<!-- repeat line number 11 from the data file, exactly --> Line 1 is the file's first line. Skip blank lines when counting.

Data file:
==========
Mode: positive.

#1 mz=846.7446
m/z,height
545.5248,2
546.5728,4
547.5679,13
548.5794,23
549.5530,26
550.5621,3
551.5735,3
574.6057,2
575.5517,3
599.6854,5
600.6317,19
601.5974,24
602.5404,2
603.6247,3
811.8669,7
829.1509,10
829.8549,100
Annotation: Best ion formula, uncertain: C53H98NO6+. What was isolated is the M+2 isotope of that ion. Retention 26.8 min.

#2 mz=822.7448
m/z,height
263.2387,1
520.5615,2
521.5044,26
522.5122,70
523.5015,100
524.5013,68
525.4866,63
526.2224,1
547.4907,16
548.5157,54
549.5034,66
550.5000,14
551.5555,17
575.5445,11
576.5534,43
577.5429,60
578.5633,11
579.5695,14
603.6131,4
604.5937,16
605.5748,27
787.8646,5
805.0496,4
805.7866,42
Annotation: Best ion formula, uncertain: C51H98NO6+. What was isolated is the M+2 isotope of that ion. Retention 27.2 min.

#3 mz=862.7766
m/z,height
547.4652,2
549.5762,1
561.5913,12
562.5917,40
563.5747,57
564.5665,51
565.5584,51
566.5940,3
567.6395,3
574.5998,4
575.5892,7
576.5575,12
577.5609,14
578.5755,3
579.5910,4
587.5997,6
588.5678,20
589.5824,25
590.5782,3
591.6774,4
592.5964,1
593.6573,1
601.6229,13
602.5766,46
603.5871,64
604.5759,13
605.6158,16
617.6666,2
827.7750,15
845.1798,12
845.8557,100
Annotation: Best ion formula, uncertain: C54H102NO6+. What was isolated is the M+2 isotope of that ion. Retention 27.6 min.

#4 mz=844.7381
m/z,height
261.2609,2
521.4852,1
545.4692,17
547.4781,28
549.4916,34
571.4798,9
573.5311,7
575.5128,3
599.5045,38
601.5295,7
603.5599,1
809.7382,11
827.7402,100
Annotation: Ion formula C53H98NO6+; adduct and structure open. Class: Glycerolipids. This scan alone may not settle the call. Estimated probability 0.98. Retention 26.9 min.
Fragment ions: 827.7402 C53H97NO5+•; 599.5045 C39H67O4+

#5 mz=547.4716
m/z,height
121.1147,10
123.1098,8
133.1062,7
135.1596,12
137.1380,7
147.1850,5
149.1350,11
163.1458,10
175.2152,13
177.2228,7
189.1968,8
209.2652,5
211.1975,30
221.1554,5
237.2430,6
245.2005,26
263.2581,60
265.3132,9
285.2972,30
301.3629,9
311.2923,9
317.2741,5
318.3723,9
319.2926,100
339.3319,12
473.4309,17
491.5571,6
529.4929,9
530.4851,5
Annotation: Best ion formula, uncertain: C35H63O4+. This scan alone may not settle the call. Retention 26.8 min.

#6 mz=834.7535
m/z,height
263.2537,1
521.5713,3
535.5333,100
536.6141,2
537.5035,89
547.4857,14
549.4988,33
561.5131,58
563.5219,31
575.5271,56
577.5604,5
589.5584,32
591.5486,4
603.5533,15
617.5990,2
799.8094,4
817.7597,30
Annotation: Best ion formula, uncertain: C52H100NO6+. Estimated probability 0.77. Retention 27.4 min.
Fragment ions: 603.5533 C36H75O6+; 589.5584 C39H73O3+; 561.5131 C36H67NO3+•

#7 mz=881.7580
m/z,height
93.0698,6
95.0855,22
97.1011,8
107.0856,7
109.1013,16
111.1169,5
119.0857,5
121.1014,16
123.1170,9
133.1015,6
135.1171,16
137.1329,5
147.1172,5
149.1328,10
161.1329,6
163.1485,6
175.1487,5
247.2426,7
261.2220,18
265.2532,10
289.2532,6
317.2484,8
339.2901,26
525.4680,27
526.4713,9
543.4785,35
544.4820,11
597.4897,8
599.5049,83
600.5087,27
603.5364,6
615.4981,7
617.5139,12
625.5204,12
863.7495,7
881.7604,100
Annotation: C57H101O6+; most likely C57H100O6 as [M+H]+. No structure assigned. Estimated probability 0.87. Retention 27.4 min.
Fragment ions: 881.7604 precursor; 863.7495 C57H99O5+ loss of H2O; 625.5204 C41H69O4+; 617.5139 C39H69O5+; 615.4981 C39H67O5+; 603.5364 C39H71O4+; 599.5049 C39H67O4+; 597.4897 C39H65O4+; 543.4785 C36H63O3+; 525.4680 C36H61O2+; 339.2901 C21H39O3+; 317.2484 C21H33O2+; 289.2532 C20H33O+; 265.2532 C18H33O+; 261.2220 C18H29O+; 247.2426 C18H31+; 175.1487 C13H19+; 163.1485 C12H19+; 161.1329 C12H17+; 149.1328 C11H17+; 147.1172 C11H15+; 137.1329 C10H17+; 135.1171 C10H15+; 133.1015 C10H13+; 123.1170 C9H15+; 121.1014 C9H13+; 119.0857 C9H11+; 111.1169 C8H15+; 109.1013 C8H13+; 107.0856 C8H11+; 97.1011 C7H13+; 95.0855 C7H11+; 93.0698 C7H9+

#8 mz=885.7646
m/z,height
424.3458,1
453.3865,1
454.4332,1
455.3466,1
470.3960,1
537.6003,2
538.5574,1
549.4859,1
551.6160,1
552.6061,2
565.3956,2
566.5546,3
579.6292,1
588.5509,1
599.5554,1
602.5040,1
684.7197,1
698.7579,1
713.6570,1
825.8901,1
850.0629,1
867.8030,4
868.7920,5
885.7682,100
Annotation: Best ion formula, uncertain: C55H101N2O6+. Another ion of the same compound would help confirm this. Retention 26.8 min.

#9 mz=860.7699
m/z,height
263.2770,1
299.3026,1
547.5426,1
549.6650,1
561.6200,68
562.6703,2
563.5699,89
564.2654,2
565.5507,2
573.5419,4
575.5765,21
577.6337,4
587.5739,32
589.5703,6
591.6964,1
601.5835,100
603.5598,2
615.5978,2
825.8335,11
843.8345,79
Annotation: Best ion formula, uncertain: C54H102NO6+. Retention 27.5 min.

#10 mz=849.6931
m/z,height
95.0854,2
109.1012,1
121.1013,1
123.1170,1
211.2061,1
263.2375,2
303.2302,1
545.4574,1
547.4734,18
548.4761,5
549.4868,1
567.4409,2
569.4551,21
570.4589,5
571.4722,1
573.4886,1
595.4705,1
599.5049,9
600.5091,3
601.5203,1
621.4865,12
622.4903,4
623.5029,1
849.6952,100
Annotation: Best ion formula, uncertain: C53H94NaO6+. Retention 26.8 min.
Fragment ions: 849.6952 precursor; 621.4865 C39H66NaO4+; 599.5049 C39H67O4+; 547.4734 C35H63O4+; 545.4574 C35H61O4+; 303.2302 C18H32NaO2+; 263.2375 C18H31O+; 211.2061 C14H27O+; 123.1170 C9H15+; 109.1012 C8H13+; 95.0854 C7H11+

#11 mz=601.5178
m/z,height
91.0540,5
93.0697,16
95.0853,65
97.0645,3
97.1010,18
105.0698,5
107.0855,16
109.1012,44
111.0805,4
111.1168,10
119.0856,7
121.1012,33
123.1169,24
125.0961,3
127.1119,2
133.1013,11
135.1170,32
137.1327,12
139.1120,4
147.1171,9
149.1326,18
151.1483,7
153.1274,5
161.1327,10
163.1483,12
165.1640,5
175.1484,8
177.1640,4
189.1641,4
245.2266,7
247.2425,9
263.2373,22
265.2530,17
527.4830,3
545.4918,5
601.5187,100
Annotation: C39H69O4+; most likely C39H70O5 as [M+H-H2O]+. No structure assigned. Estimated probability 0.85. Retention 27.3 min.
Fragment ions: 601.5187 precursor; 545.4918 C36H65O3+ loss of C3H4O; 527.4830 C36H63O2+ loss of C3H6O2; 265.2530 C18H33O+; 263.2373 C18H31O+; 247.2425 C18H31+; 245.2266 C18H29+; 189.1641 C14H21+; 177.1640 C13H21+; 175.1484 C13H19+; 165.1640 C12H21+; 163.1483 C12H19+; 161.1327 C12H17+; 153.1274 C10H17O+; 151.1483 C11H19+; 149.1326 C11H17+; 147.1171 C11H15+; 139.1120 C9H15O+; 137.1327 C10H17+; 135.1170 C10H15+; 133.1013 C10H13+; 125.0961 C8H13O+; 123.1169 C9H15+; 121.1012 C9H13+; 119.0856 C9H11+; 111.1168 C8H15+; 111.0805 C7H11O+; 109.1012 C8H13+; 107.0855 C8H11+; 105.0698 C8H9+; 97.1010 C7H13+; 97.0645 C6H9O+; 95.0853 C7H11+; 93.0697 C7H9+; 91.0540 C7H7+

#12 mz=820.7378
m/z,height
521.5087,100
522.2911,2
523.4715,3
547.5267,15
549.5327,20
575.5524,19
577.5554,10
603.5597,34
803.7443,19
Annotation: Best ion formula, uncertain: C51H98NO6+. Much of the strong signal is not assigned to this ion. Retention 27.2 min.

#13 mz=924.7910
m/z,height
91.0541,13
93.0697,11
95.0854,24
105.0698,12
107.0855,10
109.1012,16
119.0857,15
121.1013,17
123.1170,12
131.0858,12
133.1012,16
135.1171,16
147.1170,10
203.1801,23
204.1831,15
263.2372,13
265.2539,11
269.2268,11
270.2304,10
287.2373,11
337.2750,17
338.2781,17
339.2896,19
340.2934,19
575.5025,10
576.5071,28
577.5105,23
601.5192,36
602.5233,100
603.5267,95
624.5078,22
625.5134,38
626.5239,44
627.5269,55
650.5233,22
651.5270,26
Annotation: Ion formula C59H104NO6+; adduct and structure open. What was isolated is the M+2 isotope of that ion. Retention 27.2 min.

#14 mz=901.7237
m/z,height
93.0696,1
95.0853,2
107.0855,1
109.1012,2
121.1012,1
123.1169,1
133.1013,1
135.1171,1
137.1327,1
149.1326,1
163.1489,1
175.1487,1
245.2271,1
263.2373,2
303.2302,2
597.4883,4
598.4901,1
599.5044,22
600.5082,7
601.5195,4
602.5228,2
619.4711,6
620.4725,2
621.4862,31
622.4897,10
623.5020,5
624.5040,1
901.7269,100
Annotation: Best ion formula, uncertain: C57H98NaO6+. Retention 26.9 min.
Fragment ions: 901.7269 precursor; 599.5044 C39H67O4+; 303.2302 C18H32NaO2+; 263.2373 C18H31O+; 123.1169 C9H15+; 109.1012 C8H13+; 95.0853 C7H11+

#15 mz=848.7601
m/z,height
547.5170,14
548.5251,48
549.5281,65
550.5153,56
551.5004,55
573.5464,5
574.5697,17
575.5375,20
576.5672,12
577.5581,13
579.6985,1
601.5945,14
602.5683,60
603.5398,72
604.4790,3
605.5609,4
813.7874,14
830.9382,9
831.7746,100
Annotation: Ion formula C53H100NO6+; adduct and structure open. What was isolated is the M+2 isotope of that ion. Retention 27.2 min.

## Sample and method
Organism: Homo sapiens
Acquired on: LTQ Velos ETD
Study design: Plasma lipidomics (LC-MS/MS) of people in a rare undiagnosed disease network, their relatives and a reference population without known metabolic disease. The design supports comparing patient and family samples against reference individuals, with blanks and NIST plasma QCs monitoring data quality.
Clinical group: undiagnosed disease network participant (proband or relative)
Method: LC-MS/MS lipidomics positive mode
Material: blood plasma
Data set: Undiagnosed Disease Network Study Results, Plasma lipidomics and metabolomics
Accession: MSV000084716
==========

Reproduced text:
574.6057,2